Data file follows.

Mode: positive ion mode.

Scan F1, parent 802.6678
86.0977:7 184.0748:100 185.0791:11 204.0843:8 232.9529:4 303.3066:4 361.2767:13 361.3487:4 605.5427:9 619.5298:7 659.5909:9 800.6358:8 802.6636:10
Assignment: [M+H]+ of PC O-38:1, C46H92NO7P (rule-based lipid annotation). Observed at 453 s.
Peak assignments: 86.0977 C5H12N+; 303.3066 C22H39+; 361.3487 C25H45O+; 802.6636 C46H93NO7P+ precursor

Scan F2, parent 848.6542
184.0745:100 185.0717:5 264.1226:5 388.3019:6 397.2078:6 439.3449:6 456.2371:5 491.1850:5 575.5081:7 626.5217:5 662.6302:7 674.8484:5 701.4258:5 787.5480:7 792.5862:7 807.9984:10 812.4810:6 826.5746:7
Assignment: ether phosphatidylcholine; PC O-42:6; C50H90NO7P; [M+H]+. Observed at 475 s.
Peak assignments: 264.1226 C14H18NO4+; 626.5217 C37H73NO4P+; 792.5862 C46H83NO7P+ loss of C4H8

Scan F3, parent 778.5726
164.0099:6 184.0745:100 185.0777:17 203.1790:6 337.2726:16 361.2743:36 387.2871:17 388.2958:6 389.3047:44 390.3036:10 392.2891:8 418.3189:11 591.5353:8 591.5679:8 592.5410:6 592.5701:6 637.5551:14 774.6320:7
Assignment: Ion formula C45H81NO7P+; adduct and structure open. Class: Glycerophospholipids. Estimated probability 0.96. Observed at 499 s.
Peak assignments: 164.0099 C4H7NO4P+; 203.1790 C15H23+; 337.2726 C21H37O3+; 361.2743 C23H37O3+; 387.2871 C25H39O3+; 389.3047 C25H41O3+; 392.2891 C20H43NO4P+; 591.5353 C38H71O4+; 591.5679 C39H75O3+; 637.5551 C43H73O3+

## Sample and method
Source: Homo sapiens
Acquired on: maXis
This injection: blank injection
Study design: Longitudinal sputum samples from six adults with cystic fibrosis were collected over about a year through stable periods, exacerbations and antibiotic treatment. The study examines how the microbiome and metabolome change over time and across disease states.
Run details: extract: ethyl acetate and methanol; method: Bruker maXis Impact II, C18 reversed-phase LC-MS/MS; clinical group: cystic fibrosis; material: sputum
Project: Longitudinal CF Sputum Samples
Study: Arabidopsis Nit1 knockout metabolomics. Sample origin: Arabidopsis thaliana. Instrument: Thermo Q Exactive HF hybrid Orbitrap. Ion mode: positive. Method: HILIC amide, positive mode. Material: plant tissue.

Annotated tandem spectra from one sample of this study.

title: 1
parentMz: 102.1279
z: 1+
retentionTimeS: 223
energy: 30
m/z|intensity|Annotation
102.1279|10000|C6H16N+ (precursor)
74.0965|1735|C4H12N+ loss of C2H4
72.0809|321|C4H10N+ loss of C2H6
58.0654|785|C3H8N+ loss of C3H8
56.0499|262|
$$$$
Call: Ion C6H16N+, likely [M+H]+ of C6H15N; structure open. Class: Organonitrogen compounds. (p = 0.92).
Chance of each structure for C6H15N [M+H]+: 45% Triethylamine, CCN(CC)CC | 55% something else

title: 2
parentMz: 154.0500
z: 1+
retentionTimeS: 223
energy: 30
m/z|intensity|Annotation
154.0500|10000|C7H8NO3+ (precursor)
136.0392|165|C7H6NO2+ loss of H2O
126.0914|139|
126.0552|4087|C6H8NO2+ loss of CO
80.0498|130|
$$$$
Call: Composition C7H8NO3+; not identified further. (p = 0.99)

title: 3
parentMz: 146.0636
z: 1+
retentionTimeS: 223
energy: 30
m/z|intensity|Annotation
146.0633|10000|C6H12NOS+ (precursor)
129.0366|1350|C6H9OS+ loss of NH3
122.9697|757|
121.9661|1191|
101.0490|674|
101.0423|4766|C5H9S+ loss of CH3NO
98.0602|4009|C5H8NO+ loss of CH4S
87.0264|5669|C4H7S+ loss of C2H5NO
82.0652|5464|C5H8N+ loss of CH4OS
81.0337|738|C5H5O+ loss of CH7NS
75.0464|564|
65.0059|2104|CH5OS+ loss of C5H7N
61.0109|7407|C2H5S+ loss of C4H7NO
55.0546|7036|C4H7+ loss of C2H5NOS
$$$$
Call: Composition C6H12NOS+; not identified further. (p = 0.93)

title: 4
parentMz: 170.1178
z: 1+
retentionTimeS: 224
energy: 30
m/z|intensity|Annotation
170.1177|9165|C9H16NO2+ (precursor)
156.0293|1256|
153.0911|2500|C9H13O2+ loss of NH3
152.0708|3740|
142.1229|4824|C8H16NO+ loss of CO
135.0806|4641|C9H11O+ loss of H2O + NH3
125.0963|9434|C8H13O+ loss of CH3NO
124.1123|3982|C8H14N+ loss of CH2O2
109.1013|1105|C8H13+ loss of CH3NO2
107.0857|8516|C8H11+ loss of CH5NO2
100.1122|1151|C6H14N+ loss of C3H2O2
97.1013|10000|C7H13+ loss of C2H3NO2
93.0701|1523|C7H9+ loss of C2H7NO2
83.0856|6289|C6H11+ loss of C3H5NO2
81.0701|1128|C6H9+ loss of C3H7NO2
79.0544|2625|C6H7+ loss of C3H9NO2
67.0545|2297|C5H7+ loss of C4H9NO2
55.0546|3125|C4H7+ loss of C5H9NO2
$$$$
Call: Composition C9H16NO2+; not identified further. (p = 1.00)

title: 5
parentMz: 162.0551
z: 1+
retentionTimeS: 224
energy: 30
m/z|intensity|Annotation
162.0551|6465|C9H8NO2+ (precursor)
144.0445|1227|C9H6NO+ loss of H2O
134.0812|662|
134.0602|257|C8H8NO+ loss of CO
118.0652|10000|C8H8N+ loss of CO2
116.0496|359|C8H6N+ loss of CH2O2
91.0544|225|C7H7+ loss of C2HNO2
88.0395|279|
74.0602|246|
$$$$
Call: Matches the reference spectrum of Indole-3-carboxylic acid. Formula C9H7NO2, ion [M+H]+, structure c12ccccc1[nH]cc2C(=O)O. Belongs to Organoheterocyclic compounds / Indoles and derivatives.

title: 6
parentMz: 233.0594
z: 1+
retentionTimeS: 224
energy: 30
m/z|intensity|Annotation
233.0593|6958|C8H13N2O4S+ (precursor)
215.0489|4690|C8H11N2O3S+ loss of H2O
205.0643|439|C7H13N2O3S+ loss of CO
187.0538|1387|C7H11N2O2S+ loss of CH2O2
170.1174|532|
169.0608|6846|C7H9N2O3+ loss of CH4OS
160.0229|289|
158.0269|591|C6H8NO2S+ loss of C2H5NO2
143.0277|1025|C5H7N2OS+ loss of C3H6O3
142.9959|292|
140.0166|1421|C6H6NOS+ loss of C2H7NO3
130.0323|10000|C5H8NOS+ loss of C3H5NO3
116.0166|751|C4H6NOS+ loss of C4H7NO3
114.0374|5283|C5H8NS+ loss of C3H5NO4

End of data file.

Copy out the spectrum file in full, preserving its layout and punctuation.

Mode: positive ion mode.

Scan F1, parent 802.6678
86.0977:7 184.0748:100 185.0791:11 204.0843:8 232.9529:4 303.3066:4 361.2767:13 361.3487:4 605.5427:9 619.5298:7 659.5909:9 800.6358:8 802.6636:10
Assignment: [M+H]+ of PC O-38:1, C46H92NO7P (rule-based lipid annotation). Observed at 453 s.
Peak assignments: 86.0977 C5H12N+; 303.3066 C22H39+; 361.3487 C25H45O+; 802.6636 C46H93NO7P+ precursor

Scan F2, parent 848.6542
184.0745:100 185.0717:5 264.1226:5 388.3019:6 397.2078:6 439.3449:6 456.2371:5 491.1850:5 575.5081:7 626.5217:5 662.6302:7 674.8484:5 701.4258:5 787.5480:7 792.5862:7 807.9984:10 812.4810:6 826.5746:7
Assignment: ether phosphatidylcholine; PC O-42:6; C50H90NO7P; [M+H]+. Observed at 475 s.
Peak assignments: 264.1226 C14H18NO4+; 626.5217 C37H73NO4P+; 792.5862 C46H83NO7P+ loss of C4H8

Scan F3, parent 778.5726
164.0099:6 184.0745:100 185.0777:17 203.1790:6 337.2726:16 361.2743:36 387.2871:17 388.2958:6 389.3047:44 390.3036:10 392.2891:8 418.3189:11 591.5353:8 591.5679:8 592.5410:6 592.5701:6 637.5551:14 774.6320:7
Assignment: Ion formula C45H81NO7P+; adduct and structure open. Class: Glycerophospholipids. Estimated probability 0.96. Observed at 499 s.
Peak assignments: 164.0099 C4H7NO4P+; 203.1790 C15H23+; 337.2726 C21H37O3+; 361.2743 C23H37O3+; 387.2871 C25H39O3+; 389.3047 C25H41O3+; 392.2891 C20H43NO4P+; 591.5353 C38H71O4+; 591.5679 C39H75O3+; 637.5551 C43H73O3+

## Sample and method
Source: Homo sapiens
Acquired on: maXis
This injection: blank injection
Study design: Longitudinal sputum samples from six adults with cystic fibrosis were collected over about a year through stable periods, exacerbations and antibiotic treatment. The study examines how the microbiome and metabolome change over time and across disease states.
Run details: extract: ethyl acetate and methanol; method: Bruker maXis Impact II, C18 reversed-phase LC-MS/MS; clinical group: cystic fibrosis; material: sputum
Project: Longitudinal CF Sputum Samples
Study: Arabidopsis Nit1 knockout metabolomics. Sample origin: Arabidopsis thaliana. Instrument: Thermo Q Exactive HF hybrid Orbitrap. Ion mode: positive. Method: HILIC amide, positive mode. Material: plant tissue.

Annotated tandem spectra from one sample of this study.

title: 1
parentMz: 102.1279
z: 1+
retentionTimeS: 223
energy: 30
m/z|intensity|Annotation
102.1279|10000|C6H16N+ (precursor)
74.0965|1735|C4H12N+ loss of C2H4
72.0809|321|C4H10N+ loss of C2H6
58.0654|785|C3H8N+ loss of C3H8
56.0499|262|
$$$$
Call: Ion C6H16N+, likely [M+H]+ of C6H15N; structure open. Class: Organonitrogen compounds. (p = 0.92).
Chance of each structure for C6H15N [M+H]+: 45% Triethylamine, CCN(CC)CC | 55% something else

title: 2
parentMz: 154.0500
z: 1+
retentionTimeS: 223
energy: 30
m/z|intensity|Annotation
154.0500|10000|C7H8NO3+ (precursor)
136.0392|165|C7H6NO2+ loss of H2O
126.0914|139|
126.0552|4087|C6H8NO2+ loss of CO
80.0498|130|
$$$$
Call: Composition C7H8NO3+; not identified further. (p = 0.99)

title: 3
parentMz: 146.0636
z: 1+
retentionTimeS: 223
energy: 30
m/z|intensity|Annotation
146.0633|10000|C6H12NOS+ (precursor)
129.0366|1350|C6H9OS+ loss of NH3
122.9697|757|
121.9661|1191|
101.0490|674|
101.0423|4766|C5H9S+ loss of CH3NO
98.0602|4009|C5H8NO+ loss of CH4S
87.0264|5669|C4H7S+ loss of C2H5NO
82.0652|5464|C5H8N+ loss of CH4OS
81.0337|738|C5H5O+ loss of CH7NS
75.0464|564|
65.0059|2104|CH5OS+ loss of C5H7N
61.0109|7407|C2H5S+ loss of C4H7NO
55.0546|7036|C4H7+ loss of C2H5NOS
$$$$
Call: Composition C6H12NOS+; not identified further. (p = 0.93)

title: 4
parentMz: 170.1178
z: 1+
retentionTimeS: 224
energy: 30
m/z|intensity|Annotation
170.1177|9165|C9H16NO2+ (precursor)
156.0293|1256|
153.0911|2500|C9H13O2+ loss of NH3
152.0708|3740|
142.1229|4824|C8H16NO+ loss of CO
135.0806|4641|C9H11O+ loss of H2O + NH3
125.0963|9434|C8H13O+ loss of CH3NO
124.1123|3982|C8H14N+ loss of CH2O2
109.1013|1105|C8H13+ loss of CH3NO2
107.0857|8516|C8H11+ loss of CH5NO2
100.1122|1151|C6H14N+ loss of C3H2O2
97.1013|10000|C7H13+ loss of C2H3NO2
93.0701|1523|C7H9+ loss of C2H7NO2
83.0856|6289|C6H11+ loss of C3H5NO2
81.0701|1128|C6H9+ loss of C3H7NO2
79.0544|2625|C6H7+ loss of C3H9NO2
67.0545|2297|C5H7+ loss of C4H9NO2
55.0546|3125|C4H7+ loss of C5H9NO2
$$$$
Call: Composition C9H16NO2+; not identified further. (p = 1.00)

title: 5
parentMz: 162.0551
z: 1+
retentionTimeS: 224
energy: 30
m/z|intensity|Annotation
162.0551|6465|C9H8NO2+ (precursor)
144.0445|1227|C9H6NO+ loss of H2O
134.0812|662|
134.0602|257|C8H8NO+ loss of CO
118.0652|10000|C8H8N+ loss of CO2
116.0496|359|C8H6N+ loss of CH2O2
91.0544|225|C7H7+ loss of C2HNO2
88.0395|279|
74.0602|246|
$$$$
Call: Matches the reference spectrum of Indole-3-carboxylic acid. Formula C9H7NO2, ion [M+H]+, structure c12ccccc1[nH]cc2C(=O)O. Belongs to Organoheterocyclic compounds / Indoles and derivatives.

title: 6
parentMz: 233.0594
z: 1+
retentionTimeS: 224
energy: 30
m/z|intensity|Annotation
233.0593|6958|C8H13N2O4S+ (precursor)
215.0489|4690|C8H11N2O3S+ loss of H2O
205.0643|439|C7H13N2O3S+ loss of CO
187.0538|1387|C7H11N2O2S+ loss of CH2O2
170.1174|532|
169.0608|6846|C7H9N2O3+ loss of CH4OS
160.0229|289|
158.0269|591|C6H8NO2S+ loss of C2H5NO2
143.0277|1025|C5H7N2OS+ loss of C3H6O3
142.9959|292|
140.0166|1421|C6H6NOS+ loss of C2H7NO3
130.0323|10000|C5H8NOS+ loss of C3H5NO3
116.0166|751|C4H6NOS+ loss of C4H7NO3
114.0374|5283|C5H8NS+ loss of C3H5NO4